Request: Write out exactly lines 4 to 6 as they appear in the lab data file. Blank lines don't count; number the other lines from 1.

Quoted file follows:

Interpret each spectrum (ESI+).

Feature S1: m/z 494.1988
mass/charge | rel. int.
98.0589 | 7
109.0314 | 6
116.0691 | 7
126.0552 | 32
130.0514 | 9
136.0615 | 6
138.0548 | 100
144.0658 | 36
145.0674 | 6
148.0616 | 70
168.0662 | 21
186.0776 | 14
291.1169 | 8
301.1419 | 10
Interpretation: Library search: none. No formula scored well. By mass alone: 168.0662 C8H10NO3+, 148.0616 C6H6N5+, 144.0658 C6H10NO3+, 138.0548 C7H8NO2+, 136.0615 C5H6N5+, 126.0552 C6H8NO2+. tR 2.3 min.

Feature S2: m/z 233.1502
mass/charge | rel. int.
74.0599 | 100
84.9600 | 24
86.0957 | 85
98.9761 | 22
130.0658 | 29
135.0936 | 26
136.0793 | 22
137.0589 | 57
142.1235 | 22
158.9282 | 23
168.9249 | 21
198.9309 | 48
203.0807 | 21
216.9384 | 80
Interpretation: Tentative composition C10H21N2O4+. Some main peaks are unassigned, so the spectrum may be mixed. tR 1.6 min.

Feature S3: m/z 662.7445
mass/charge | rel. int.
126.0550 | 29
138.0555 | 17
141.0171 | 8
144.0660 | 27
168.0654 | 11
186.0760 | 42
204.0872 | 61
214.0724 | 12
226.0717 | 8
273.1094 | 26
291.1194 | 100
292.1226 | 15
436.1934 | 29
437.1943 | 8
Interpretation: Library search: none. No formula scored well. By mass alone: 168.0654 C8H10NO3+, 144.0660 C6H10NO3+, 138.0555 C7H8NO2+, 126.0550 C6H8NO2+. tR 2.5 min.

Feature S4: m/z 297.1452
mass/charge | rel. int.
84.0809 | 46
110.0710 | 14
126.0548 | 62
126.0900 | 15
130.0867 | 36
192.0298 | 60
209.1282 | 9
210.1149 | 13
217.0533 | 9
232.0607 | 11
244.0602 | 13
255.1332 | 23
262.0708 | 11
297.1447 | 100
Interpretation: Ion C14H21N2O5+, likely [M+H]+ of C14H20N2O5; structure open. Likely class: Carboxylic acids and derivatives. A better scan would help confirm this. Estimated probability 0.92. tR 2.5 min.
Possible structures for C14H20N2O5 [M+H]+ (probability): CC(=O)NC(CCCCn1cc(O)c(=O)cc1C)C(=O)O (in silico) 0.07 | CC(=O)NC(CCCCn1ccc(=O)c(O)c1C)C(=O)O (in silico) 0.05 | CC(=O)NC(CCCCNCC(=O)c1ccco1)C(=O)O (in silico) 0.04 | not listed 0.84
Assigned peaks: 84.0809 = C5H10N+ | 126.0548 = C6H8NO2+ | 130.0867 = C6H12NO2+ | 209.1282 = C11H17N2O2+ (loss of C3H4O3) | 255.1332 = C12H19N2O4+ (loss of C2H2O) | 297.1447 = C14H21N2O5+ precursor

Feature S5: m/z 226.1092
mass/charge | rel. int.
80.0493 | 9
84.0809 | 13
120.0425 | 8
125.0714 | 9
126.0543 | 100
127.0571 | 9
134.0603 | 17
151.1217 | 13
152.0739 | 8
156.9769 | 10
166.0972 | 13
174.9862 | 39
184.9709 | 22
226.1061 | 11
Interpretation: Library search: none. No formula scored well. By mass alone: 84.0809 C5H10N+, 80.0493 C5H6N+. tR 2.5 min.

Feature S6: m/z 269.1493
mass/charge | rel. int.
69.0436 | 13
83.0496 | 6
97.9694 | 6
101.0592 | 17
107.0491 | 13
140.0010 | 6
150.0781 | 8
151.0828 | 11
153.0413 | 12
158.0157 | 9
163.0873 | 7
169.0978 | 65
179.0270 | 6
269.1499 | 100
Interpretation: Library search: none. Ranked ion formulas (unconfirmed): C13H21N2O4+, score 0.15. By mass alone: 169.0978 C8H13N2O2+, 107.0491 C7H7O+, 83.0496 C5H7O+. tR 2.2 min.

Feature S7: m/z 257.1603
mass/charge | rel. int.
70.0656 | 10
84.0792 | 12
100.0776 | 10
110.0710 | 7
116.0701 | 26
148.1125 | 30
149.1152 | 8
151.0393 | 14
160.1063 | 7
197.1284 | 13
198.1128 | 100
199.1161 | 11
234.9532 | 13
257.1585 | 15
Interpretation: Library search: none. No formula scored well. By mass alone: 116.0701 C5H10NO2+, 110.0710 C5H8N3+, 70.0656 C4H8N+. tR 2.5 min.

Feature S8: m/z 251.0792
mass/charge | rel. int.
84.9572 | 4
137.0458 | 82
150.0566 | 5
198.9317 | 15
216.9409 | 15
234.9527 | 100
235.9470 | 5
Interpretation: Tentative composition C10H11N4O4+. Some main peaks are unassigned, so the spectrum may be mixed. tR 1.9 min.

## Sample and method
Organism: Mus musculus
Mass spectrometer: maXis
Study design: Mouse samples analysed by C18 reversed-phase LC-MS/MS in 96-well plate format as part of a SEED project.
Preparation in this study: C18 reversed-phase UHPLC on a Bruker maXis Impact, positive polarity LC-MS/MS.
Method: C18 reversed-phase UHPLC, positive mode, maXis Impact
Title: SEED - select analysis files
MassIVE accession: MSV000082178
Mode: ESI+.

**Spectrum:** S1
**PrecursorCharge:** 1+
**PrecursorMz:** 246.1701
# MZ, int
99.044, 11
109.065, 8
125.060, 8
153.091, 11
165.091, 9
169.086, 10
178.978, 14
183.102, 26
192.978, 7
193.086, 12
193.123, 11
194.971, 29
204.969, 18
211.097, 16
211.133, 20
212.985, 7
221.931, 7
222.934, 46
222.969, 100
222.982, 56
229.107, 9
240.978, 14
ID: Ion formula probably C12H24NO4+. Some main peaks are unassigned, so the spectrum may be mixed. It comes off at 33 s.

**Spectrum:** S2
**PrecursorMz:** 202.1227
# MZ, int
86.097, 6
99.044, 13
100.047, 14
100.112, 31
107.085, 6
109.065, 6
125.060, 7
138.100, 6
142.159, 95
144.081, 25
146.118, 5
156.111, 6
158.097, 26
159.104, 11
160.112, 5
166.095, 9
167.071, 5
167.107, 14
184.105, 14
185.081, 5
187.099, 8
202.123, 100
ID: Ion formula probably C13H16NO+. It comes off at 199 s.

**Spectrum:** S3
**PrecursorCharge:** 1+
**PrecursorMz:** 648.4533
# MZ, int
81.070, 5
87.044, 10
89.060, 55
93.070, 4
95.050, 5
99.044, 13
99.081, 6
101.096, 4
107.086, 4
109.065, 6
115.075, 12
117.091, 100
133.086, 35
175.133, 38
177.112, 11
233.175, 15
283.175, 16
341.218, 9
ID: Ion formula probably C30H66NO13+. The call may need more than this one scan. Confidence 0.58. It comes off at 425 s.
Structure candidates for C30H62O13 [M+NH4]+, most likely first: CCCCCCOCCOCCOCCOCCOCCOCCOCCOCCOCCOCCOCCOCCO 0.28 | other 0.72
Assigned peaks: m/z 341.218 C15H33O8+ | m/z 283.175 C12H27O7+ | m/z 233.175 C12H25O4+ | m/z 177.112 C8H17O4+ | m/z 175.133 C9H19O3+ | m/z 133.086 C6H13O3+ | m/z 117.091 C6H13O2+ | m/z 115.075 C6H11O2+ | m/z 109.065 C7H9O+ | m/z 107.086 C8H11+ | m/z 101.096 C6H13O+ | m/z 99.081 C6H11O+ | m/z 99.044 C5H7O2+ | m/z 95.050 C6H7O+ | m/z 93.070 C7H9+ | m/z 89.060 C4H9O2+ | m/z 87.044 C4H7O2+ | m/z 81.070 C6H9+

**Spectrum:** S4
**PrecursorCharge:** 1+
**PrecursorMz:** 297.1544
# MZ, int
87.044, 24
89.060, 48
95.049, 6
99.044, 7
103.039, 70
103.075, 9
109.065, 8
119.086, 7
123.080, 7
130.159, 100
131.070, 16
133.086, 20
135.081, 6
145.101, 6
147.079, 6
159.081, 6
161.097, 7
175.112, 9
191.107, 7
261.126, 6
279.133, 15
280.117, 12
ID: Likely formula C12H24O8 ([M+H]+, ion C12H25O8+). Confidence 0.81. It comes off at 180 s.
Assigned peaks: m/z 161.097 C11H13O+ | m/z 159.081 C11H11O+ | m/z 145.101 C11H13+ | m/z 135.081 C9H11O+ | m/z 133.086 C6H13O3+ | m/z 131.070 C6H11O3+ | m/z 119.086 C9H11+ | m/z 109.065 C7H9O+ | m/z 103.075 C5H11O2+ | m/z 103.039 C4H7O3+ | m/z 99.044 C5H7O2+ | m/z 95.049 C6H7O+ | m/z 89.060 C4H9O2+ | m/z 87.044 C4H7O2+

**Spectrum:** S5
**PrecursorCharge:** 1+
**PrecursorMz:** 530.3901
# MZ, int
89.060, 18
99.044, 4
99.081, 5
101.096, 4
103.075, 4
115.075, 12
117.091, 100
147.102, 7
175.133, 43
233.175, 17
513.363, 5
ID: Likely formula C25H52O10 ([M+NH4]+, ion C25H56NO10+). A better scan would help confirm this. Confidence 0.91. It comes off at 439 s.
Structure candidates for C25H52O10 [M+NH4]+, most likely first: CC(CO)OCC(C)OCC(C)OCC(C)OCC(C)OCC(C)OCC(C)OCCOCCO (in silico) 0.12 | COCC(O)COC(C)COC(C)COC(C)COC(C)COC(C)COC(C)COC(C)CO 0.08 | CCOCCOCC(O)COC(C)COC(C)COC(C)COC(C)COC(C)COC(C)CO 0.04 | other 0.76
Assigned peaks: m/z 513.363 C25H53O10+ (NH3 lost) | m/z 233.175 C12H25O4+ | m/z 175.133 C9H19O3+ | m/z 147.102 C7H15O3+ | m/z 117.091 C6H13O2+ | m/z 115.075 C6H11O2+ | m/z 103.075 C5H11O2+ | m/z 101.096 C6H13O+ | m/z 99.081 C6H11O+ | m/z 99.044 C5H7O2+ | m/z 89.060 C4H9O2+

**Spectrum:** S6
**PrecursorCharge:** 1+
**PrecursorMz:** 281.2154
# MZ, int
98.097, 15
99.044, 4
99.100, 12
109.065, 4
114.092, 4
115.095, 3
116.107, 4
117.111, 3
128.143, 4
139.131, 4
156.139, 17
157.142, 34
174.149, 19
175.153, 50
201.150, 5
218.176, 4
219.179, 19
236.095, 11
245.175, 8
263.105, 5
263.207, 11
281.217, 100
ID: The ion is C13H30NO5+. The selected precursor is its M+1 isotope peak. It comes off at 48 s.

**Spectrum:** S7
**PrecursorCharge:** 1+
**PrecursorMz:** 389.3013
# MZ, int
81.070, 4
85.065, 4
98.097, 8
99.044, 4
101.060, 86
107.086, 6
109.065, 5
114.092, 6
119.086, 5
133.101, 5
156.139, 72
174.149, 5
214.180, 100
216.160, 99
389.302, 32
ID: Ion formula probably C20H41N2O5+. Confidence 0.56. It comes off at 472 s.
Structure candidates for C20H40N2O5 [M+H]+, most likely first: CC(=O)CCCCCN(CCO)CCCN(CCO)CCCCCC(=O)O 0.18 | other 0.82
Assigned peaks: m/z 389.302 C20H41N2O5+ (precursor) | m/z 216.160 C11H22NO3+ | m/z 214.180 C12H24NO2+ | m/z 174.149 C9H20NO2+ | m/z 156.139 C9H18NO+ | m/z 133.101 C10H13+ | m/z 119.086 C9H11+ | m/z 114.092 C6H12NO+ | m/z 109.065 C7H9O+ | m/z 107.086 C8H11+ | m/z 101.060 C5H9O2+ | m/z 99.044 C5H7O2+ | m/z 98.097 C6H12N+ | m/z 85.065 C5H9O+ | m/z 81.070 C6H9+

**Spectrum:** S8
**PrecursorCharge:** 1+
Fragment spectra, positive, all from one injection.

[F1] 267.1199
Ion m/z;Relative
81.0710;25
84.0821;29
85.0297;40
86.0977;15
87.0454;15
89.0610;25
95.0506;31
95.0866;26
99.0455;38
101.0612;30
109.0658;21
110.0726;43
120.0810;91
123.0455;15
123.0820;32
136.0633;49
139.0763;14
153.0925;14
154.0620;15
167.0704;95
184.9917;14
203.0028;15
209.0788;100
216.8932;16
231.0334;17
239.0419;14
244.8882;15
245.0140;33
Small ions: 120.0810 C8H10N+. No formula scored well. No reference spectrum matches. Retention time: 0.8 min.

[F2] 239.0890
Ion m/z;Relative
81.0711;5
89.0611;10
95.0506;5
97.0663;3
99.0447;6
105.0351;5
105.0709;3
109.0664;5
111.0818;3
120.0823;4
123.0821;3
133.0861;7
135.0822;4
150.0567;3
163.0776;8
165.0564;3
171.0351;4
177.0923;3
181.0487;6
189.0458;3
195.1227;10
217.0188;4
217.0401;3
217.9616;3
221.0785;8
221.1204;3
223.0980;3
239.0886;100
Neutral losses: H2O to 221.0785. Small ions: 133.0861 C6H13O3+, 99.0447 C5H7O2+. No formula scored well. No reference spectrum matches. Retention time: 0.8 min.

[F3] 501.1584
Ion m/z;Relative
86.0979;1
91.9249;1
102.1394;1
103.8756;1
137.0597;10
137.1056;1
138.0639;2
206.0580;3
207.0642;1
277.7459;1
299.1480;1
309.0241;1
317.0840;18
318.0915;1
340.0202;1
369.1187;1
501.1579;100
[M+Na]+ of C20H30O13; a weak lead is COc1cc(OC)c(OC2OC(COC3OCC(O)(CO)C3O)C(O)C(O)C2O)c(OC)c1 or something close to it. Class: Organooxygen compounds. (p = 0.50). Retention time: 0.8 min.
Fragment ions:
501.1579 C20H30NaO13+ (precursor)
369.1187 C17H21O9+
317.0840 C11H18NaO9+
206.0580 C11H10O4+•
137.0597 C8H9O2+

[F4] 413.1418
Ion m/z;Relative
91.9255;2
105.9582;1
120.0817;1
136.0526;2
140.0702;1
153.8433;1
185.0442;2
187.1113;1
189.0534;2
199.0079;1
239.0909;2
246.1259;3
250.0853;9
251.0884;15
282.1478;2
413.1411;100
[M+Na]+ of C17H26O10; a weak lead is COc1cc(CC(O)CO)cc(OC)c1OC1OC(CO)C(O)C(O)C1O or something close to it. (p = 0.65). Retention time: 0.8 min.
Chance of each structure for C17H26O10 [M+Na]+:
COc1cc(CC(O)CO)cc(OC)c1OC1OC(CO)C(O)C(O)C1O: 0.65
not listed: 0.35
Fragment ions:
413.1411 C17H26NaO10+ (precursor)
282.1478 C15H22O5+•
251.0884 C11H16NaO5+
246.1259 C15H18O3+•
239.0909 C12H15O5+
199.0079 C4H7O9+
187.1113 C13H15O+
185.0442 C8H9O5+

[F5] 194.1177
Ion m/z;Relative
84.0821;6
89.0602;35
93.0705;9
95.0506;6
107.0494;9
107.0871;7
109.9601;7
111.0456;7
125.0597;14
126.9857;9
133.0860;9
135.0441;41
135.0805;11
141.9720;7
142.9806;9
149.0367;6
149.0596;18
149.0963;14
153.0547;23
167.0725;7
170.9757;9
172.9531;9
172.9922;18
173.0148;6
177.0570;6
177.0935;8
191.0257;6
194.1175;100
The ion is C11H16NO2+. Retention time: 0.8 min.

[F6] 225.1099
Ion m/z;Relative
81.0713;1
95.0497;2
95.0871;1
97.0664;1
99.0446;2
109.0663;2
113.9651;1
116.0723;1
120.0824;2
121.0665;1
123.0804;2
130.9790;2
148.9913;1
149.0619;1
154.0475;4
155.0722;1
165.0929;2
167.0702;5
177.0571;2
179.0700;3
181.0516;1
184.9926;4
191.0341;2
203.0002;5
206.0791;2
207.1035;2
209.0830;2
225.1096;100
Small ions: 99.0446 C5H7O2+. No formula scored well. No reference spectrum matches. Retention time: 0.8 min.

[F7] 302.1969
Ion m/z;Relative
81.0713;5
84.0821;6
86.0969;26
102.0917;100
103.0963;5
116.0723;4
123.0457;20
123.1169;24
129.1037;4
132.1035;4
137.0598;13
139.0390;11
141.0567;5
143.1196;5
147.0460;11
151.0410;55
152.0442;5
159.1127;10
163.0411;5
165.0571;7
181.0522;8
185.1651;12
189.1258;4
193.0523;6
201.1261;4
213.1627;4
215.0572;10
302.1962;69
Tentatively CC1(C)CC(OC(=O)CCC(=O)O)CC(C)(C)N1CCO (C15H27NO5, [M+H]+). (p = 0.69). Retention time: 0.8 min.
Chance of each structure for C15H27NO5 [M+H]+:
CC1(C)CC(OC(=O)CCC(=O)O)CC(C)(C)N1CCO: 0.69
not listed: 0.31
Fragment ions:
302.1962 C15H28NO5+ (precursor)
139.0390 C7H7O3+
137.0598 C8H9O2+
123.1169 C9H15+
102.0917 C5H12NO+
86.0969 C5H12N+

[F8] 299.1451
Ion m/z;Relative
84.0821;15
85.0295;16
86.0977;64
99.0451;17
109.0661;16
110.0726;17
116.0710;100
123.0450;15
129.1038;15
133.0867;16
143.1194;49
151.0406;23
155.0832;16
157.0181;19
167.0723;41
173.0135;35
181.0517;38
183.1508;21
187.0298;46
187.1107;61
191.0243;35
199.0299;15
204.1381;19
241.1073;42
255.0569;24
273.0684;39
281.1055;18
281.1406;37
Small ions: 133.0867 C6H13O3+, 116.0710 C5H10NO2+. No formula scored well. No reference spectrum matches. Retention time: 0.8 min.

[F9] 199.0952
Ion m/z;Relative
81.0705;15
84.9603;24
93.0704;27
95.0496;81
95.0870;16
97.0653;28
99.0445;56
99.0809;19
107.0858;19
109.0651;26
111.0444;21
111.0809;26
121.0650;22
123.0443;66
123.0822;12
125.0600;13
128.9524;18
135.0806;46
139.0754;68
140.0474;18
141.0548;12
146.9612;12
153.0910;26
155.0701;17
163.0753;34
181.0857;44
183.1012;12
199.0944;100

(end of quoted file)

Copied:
98.0589 | 7
109.0314 | 6
116.0691 | 7